• Conveying systems

A first conveyor belt example shows a model of a discrete belt modeled as rigid segments with additional geometry on each segment. In TKC, all geometries in a component can be tagged for use in contact connections to other components. As a result, users can make a complex component-to-component contact, possibly introducing hundreds of separate contacts, with a single command. For conveyor systems, this approach ensures that all conveyor segments make contact with geometries of a range of transported objects.

ADAMS TKC based model of a Paper Conveyor

A second conveyor type model illustrates the use of a number of new components in CBO, a dedicated toolkit for transporting Cardboard Box-shaped Objects. This toolkit has been defined in a consultancy project and illustrates the advantages of using Multi-Body simulations in prototyping transport systems for products with complex and varying system conditions.

Simulation Results of a Stack of 20 Boxes on a Conveyor belt

A number of CBO components are described to illustrate the typical system-level approach used in TKC toolkits to allow running a range of different simulations. The figure below shows an overview of the CBO toolkit functionality.

CBO Kit Components

Basic components defined in the CBO toolkit are:

      • Conveyor Model: a zero degrees of freedom belt from the CBT toolkit. By pre-definition of geometry and constraints, a minimal representation of a conveyor belt has been defined. The obtained conveyor belt model is capable of running practically in real-time.
      • Stack of Boxes: a component defining a range of boxes. The number of boxes is a user input parameter. The boxes are aligned with respect to a Reference marker in space and have a parameterized relative spacing and orientation. A major challenge in creating the CBO toolkit was the presence of a vast amount of contacts between cardboard boxes and between the boxes and the surrounding objects. Also, due to the thin cardboard material, correct contact simulations of a stack of boxes required a dedicated model approach.
      • Box Stack Buffer: a component defined to contain a stack of boxes. It consists of solid walls that can be in contact with the sides of the boxes and a shutter plate to start a transfer of stacks of boxes.
    • Bearing systems

Bearings are one of the most used components in the mechanical industry. In creating a model for a bearing, similar questions will come up with respect to the modeling of cables and tires. The main decision factor for the bearing model to be used is the level of complexity required in the output signals. For a simple case, a revolute joint will be sufficient to model a bearing. On the other hand, bearing manufacturers have developed bearing models with over a thousand degrees of freedom that require hours of computer time to simulate one revolution.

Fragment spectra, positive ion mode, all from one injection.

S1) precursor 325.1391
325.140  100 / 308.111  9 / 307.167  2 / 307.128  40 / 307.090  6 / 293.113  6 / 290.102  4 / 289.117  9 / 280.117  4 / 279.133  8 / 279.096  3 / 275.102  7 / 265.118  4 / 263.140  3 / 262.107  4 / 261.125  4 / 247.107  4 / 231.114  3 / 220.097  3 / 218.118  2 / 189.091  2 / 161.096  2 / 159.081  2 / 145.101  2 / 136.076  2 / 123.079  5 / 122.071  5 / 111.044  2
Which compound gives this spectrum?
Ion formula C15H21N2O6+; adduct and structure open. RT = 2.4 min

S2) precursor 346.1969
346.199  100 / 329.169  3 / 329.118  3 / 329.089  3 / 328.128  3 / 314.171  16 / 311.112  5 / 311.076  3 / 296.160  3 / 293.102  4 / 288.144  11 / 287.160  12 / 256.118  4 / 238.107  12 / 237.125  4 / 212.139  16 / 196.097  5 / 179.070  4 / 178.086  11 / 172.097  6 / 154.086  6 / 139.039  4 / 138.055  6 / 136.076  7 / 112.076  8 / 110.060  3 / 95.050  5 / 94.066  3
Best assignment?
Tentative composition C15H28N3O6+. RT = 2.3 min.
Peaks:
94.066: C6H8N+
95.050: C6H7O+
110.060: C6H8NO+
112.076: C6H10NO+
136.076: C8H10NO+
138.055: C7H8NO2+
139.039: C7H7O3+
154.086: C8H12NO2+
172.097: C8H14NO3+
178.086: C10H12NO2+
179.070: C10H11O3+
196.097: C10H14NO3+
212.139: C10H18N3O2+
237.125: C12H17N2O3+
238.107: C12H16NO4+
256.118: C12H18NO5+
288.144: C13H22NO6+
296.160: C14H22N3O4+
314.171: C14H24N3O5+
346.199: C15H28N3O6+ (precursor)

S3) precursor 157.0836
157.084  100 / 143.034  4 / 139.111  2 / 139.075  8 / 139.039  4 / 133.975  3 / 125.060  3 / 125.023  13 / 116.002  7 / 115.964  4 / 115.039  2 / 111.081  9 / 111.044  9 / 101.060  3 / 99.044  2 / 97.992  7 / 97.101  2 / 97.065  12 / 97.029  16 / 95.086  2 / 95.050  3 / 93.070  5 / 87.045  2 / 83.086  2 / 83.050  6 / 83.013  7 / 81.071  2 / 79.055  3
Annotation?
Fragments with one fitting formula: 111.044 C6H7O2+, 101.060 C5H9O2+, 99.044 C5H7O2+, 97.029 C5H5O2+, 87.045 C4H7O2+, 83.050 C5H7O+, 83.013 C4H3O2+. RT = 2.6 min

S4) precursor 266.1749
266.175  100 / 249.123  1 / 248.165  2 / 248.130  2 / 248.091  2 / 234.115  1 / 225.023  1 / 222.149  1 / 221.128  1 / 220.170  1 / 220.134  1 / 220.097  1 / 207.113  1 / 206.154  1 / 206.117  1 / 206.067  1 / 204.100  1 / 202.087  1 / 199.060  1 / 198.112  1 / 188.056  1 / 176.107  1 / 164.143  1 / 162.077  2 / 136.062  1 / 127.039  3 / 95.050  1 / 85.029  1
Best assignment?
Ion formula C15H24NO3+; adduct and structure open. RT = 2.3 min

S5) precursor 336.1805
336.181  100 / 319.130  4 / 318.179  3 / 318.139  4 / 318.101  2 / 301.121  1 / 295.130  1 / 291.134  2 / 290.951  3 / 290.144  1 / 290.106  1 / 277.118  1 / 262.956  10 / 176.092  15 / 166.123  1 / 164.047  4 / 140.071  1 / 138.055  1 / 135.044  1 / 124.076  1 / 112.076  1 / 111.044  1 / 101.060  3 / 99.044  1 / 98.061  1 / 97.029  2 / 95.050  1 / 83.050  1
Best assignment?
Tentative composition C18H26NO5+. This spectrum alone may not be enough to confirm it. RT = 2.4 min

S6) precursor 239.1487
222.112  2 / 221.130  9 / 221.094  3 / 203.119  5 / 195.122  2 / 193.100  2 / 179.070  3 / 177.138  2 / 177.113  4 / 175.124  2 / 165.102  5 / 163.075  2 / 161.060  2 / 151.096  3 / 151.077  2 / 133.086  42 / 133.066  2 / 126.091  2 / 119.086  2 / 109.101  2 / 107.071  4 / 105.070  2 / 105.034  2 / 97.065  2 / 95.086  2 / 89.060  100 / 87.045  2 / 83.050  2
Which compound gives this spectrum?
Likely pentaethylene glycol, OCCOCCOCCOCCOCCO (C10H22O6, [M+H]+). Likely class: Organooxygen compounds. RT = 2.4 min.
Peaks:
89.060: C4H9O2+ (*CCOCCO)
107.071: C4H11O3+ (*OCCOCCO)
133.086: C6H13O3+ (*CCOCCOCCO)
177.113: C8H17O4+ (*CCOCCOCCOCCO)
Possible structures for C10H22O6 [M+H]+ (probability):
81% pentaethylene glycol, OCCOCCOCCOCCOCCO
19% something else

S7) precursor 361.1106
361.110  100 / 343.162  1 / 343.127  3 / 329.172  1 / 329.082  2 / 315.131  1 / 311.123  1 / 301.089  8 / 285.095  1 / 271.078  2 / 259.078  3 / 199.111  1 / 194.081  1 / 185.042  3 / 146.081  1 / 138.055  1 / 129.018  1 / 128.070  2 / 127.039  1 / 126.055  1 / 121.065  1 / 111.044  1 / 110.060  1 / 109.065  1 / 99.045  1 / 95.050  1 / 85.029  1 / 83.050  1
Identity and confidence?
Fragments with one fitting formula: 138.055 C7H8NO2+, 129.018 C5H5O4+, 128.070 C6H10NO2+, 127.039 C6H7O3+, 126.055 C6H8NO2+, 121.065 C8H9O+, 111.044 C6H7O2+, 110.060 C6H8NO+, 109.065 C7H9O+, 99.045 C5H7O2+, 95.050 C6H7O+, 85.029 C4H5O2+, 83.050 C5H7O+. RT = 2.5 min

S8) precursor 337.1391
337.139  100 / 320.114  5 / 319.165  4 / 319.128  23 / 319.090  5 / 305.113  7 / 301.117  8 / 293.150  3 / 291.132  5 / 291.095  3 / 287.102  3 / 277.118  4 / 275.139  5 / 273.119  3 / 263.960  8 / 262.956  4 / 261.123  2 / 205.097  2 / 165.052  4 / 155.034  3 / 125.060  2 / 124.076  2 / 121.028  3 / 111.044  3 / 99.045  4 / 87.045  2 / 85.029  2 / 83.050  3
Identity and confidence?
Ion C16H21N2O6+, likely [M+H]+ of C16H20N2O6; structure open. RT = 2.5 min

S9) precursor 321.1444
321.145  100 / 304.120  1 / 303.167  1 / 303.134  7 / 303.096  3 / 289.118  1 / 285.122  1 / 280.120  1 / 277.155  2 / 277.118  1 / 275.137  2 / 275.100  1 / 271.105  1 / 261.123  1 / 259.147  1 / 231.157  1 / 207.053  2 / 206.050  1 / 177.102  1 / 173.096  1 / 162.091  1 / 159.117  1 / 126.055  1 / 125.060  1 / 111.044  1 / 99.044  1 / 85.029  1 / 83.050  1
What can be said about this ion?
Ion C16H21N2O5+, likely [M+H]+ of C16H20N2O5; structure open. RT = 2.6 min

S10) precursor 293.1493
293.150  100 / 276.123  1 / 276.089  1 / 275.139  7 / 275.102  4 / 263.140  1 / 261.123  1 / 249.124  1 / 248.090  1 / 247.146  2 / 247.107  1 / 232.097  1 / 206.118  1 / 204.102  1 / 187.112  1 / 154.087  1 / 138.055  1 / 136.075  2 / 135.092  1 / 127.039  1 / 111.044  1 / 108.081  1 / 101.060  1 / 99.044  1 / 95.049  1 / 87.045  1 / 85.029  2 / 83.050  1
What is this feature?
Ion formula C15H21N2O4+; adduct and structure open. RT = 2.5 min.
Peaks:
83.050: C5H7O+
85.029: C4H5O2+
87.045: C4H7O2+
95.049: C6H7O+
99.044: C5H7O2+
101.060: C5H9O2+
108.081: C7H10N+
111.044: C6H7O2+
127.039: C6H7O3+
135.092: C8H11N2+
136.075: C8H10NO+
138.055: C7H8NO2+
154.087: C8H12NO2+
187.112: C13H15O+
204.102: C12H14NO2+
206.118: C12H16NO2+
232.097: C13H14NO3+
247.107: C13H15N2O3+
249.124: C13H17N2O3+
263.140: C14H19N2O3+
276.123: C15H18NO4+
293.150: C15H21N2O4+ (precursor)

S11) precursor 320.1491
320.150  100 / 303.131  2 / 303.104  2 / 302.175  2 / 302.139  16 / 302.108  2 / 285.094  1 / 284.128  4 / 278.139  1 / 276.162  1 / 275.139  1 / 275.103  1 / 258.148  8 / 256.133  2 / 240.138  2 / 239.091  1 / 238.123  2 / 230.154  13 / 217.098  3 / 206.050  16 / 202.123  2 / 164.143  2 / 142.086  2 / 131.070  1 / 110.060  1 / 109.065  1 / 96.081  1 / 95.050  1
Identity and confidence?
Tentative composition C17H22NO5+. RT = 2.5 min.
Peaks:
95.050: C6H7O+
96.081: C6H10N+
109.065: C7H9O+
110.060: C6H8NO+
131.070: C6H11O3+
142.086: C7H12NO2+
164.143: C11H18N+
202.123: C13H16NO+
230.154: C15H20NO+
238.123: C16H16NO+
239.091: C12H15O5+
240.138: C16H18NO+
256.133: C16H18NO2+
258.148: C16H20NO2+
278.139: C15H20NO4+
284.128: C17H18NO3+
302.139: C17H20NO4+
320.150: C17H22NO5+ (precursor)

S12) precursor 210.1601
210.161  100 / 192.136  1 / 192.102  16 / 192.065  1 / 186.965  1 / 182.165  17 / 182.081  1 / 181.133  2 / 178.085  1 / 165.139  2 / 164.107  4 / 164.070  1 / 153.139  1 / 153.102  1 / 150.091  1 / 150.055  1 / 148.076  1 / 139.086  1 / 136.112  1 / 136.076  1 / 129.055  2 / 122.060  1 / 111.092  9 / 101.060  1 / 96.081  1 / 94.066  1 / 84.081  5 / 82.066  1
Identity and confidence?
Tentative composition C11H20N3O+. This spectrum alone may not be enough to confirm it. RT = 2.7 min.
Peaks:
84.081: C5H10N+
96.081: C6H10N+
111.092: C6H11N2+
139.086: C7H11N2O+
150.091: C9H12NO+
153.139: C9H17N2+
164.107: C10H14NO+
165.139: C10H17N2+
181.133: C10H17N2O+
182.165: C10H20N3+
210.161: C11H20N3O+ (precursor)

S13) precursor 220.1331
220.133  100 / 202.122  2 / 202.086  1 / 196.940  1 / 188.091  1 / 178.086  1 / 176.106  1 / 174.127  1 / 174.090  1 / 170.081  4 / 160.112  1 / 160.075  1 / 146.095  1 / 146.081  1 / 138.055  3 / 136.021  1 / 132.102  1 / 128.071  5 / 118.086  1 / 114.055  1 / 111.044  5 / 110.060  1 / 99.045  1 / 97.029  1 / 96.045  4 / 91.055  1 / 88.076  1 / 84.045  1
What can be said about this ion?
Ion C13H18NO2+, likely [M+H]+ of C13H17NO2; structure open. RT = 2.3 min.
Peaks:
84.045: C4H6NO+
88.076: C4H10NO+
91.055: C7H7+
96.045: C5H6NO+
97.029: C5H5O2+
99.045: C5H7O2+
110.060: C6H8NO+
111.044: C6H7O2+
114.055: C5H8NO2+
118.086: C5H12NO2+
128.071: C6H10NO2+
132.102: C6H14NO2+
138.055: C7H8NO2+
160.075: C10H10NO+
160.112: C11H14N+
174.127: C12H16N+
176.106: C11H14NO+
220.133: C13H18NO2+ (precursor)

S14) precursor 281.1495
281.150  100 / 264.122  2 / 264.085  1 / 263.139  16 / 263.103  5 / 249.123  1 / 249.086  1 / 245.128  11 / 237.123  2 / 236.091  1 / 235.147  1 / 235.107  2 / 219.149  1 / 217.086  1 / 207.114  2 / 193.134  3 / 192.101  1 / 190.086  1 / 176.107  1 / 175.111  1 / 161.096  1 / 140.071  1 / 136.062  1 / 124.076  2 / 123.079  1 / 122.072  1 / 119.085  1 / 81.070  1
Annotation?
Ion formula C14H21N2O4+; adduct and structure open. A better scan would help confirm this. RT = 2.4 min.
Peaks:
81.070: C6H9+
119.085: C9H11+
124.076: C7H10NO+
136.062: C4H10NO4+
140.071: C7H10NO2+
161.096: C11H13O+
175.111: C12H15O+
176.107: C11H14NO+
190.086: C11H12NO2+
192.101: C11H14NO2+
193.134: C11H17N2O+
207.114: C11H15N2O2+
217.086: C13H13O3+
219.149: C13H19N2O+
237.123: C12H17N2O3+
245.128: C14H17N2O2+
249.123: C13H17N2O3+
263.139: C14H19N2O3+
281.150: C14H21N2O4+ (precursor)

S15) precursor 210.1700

MSC ADAMS TKC based model of a contact-based bearing with 7 Degrees of Freedom

The TKC environment has been used to define bearing models at a reasonable pragmatic and simplified level. The framework of TKC, however, does not limit in any way expansion towards more complex bearings or using external codes connected to ADAMS. We have included an animation of one of the medium level bearing models defining 7 DOF to describe the relative motion of the parts for the balls and cages.

    • Cams and Gears

In several recent consultancy project, models of cams and gears were required to transport motion through a mechanism. TKC now contains a gear toolkit including a tool to define the evolute shape of gear teeth contact. Option are available in the toolkit to vary between Planar gears, Three-dimensional contact-based gears and flexible gears based on discrete elements. An extension to include flexible bodies into the toolkit is considered for the near future.

MSC ADAMS model of a set of Solid Contact Planar Spur Gears


Heavy Transport Toolkits

Several examples have already been included in this document to illustrate use of ADAMS in the area of heavy transport. One additional movie is included here to illustrate the possibility to define booms of cranes using input data from the FEM code STAAD. The model illustrated is automatically created from a STAAD input file and also illustrates the possibility in ADAMS to make complex

MSC ADAMS simulation of complex contact behavior in a heavy industry application

Wind Turbine Toolkits

Sayfield has worked with several companies to investigate possibilities for an ADAMS based wind turbine toolkit. The model below demonstrates the possibilities of a TKC based wind turbine toolkit that we developed. The toolkit was considered a useful model environment in an evaluation project performed in 2004 by ECN and Vortech engineering. The animation shows a simple wind turbine model with a discrete flexible tower and a basic model of the gearbox and turbine blades. Definition and registration of the required components were done in a matter of hours, allowing the engineers to focus on component details and still keep an overview of the model topology.

MSC ADAMS model of a wind turbine including a 3D System View